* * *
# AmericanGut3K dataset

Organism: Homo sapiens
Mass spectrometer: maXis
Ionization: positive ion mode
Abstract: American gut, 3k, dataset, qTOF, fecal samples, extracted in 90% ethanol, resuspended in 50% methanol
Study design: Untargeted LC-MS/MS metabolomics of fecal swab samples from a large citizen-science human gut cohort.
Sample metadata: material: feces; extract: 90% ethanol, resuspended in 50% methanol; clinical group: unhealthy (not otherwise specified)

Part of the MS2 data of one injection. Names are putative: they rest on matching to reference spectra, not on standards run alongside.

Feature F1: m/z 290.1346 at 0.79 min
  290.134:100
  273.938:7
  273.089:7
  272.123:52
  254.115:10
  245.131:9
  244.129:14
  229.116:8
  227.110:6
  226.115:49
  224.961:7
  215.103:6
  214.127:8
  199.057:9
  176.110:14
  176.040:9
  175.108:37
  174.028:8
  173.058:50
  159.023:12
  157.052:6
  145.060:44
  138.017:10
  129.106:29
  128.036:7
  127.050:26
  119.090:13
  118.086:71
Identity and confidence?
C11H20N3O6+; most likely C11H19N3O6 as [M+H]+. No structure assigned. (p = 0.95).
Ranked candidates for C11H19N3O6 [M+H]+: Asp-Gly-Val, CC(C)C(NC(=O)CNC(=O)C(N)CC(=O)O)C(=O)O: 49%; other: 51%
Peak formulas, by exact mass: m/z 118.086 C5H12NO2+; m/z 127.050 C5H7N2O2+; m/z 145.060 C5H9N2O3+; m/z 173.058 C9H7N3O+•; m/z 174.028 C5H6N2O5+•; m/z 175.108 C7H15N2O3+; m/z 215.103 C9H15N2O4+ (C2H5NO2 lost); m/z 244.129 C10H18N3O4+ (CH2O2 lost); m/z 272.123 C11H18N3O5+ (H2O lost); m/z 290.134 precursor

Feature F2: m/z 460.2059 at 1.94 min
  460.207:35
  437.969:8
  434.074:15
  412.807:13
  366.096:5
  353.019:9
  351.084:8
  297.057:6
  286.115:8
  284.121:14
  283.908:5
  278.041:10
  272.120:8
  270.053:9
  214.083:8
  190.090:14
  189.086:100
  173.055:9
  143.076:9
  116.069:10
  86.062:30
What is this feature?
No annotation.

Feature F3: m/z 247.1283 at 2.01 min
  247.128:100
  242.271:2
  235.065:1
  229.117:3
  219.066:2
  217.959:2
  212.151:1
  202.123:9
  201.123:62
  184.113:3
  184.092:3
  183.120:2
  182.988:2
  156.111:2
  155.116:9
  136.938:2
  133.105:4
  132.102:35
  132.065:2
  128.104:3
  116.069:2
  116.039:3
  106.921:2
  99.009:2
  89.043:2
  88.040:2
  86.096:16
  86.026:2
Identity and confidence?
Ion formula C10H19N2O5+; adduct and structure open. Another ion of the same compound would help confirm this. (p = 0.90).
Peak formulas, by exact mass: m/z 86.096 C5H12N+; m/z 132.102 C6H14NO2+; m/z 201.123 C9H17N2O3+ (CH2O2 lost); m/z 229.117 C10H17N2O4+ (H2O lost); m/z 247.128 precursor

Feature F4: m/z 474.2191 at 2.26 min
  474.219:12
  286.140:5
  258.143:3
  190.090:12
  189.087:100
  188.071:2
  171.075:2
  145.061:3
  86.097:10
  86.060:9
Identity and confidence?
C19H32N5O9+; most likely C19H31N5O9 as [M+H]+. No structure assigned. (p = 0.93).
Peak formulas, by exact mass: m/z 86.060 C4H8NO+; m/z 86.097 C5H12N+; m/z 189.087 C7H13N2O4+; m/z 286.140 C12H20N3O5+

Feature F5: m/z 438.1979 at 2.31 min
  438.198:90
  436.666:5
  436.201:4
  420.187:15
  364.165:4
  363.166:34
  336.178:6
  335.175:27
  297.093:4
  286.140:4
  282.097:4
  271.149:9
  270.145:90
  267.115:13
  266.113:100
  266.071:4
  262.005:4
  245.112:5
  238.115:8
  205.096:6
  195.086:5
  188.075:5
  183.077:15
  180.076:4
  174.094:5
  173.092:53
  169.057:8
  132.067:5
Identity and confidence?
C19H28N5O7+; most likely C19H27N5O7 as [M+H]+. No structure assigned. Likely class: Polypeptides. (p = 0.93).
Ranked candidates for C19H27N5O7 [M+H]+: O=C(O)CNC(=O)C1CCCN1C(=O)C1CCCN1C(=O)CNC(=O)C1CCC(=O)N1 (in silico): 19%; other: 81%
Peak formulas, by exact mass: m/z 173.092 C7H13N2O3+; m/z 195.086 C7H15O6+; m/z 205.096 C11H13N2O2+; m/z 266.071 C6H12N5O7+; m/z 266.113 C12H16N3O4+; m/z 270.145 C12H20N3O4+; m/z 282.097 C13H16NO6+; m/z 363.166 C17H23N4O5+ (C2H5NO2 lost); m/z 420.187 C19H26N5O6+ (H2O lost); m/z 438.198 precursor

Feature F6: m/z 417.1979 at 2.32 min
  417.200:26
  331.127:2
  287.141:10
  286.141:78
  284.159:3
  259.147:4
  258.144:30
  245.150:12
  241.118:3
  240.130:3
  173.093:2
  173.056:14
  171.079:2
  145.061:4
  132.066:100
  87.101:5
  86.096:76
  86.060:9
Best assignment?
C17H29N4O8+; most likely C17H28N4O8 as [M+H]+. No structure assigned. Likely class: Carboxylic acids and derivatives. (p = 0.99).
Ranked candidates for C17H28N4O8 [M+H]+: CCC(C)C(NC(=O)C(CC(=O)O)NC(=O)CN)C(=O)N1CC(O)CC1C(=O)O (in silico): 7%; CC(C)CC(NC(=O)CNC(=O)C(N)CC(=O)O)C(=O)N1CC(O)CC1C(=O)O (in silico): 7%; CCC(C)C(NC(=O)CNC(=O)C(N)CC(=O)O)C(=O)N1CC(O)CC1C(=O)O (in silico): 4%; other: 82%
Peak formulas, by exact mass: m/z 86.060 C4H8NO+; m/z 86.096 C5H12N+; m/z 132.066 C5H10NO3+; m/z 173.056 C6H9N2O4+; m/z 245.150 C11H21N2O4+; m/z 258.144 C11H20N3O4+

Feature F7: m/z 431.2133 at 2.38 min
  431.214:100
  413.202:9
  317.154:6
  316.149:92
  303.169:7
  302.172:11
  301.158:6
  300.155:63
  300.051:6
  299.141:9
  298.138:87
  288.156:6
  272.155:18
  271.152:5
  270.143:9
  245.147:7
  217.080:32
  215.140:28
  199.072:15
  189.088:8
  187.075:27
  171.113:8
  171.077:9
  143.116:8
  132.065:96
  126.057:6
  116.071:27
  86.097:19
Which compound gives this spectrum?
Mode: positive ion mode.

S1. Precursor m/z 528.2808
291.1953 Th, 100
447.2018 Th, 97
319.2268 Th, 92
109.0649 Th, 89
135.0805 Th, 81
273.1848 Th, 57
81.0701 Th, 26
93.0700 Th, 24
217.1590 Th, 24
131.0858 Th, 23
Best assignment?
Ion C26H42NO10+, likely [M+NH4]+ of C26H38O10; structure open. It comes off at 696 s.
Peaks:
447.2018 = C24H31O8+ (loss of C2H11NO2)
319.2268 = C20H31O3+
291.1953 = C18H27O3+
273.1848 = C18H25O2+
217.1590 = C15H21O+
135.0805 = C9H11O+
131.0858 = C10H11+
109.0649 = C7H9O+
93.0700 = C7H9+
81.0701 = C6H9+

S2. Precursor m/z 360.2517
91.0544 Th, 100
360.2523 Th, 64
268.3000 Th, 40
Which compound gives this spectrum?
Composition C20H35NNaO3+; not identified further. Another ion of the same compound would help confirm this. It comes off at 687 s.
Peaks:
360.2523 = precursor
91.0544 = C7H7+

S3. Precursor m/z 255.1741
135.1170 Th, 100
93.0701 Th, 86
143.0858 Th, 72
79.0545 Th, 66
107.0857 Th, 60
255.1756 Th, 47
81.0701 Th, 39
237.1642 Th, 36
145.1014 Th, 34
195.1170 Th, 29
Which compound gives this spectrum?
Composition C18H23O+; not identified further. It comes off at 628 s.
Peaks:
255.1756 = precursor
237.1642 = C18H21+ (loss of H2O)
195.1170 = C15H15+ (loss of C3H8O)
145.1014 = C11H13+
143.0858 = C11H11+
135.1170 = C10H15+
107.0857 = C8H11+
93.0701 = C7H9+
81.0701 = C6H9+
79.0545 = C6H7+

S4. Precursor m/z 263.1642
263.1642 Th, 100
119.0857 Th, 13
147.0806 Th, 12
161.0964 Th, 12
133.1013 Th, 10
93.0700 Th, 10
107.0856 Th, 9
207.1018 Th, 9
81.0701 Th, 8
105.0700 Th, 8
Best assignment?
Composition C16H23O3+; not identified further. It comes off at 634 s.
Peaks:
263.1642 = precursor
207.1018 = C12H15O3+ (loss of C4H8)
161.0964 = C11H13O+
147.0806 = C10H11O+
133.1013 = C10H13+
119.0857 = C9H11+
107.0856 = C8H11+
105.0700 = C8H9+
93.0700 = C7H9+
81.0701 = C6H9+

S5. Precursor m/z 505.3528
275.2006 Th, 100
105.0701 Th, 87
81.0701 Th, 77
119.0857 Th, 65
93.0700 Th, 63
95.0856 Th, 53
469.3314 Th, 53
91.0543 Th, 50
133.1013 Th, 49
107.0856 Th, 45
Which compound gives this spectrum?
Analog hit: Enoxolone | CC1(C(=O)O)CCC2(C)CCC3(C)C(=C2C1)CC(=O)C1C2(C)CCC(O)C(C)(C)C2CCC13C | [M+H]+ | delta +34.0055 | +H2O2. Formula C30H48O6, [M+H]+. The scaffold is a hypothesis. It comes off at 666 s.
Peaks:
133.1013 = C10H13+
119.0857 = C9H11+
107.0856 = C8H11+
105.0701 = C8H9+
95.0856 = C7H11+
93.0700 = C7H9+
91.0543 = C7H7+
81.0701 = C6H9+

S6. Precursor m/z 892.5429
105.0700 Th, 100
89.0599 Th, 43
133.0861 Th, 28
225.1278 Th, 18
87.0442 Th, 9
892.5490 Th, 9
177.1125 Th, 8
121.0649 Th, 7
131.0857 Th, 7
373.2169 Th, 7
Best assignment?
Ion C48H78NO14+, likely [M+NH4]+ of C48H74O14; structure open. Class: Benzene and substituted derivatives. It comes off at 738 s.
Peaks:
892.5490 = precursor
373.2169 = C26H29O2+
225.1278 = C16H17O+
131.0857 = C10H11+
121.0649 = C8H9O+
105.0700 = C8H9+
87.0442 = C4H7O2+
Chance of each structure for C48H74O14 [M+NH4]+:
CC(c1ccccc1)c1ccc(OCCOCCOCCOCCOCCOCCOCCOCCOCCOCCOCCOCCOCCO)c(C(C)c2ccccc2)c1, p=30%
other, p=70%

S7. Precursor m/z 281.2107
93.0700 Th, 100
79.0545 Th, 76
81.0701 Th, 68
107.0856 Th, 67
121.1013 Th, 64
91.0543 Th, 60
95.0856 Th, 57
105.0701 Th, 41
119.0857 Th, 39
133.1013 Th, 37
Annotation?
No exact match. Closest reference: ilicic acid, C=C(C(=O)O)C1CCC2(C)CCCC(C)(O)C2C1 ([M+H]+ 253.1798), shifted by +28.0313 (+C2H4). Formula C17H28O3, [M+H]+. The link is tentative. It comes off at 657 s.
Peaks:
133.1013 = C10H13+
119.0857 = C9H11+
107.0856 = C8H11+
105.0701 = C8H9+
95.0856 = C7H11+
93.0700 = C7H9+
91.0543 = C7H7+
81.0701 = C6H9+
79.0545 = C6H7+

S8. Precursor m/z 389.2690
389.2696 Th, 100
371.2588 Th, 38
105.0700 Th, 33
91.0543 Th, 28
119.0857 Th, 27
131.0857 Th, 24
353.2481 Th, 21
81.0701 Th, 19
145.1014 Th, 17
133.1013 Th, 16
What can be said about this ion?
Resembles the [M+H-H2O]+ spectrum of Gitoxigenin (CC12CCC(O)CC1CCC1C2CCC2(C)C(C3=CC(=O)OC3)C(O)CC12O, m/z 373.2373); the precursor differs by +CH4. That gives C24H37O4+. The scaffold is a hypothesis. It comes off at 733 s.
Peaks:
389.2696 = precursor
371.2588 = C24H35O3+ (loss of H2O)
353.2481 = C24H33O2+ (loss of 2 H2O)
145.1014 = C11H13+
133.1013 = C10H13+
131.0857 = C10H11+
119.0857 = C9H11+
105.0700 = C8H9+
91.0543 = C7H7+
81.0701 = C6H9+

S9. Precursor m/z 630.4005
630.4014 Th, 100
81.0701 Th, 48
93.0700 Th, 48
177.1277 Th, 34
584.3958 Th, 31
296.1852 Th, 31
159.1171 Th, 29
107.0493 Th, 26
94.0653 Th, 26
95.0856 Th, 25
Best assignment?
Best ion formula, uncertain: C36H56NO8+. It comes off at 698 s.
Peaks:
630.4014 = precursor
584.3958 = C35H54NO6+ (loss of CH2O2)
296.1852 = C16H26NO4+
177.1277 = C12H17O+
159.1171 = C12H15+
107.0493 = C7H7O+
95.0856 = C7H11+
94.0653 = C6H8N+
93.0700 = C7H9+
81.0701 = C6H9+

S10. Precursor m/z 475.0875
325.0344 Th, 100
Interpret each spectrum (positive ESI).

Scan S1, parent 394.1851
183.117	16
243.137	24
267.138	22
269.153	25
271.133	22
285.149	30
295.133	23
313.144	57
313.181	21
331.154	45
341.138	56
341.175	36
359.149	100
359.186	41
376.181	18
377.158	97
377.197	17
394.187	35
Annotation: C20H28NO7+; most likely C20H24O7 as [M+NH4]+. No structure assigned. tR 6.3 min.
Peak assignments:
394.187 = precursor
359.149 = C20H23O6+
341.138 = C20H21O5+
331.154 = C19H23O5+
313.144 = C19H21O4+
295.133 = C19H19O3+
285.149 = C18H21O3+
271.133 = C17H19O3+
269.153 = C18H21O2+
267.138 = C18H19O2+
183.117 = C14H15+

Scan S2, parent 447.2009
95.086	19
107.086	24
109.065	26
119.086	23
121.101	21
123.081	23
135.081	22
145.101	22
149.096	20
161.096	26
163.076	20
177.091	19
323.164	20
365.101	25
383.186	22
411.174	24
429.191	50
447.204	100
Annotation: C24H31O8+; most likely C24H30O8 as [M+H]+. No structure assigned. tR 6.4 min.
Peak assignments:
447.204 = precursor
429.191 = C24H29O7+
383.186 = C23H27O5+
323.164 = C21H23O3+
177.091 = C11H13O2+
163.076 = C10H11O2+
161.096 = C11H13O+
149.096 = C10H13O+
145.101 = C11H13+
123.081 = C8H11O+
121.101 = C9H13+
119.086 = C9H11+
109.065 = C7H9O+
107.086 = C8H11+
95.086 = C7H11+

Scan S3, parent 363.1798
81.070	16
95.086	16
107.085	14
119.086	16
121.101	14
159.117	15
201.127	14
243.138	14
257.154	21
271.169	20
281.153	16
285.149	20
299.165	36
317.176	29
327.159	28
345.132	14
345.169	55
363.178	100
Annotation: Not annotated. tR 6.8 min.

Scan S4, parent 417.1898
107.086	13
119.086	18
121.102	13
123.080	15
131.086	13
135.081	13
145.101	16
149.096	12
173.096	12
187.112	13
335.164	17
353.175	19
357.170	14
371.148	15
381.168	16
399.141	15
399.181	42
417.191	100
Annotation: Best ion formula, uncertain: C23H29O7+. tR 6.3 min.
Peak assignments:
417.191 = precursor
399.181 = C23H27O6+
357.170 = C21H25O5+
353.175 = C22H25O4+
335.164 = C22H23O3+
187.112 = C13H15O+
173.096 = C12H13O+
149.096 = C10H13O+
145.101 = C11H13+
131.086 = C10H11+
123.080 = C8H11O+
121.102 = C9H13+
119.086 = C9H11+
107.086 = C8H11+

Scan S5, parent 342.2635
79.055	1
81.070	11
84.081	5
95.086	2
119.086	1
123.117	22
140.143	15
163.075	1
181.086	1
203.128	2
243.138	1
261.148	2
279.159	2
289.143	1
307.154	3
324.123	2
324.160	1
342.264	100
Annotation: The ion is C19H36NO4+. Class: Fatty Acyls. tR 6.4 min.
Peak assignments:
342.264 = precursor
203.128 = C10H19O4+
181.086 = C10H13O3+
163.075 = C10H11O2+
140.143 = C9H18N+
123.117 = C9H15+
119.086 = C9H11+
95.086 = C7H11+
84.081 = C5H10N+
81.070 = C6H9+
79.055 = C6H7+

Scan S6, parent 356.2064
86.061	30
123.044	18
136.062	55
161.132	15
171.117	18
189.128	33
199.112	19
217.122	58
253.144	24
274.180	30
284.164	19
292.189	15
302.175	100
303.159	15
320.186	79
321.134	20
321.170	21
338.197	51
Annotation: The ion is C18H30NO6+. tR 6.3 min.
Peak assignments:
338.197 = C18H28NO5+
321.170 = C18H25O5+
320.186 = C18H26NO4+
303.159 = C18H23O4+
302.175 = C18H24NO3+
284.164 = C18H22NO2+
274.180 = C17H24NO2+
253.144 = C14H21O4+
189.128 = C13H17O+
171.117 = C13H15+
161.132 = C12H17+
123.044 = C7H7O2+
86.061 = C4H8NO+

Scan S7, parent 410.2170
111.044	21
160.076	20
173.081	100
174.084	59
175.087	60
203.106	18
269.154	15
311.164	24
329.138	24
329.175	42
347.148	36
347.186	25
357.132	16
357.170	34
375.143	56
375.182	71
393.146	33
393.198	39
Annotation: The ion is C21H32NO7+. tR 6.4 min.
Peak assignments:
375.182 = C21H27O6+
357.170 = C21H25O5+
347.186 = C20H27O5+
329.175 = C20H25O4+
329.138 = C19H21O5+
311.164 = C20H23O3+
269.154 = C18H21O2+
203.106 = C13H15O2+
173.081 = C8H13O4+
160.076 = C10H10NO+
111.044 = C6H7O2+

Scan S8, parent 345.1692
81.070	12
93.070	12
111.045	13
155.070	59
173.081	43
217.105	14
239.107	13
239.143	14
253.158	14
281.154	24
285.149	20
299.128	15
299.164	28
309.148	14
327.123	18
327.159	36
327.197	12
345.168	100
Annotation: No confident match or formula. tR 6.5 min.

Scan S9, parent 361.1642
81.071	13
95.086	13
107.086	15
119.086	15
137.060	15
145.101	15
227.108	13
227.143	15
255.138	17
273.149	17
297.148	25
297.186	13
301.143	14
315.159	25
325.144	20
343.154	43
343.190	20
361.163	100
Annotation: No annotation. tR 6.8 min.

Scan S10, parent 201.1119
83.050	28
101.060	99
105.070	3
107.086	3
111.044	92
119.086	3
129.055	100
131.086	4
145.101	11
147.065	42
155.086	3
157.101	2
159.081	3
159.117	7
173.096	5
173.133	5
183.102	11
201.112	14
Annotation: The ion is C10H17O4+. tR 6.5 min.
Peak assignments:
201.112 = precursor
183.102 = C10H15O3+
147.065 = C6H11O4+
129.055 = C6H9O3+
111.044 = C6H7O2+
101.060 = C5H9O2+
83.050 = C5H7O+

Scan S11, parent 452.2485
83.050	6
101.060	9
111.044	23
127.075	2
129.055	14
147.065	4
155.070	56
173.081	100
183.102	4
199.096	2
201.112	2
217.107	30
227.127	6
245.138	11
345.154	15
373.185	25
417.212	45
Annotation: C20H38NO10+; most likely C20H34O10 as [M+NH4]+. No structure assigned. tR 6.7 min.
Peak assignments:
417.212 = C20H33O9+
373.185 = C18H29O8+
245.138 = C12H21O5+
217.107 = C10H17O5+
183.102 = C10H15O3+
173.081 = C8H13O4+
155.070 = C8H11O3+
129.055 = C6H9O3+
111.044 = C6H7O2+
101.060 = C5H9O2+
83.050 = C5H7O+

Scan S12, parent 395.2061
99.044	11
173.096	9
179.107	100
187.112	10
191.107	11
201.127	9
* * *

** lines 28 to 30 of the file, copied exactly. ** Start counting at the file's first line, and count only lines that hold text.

  173.058:50
  159.023:12
  157.052:6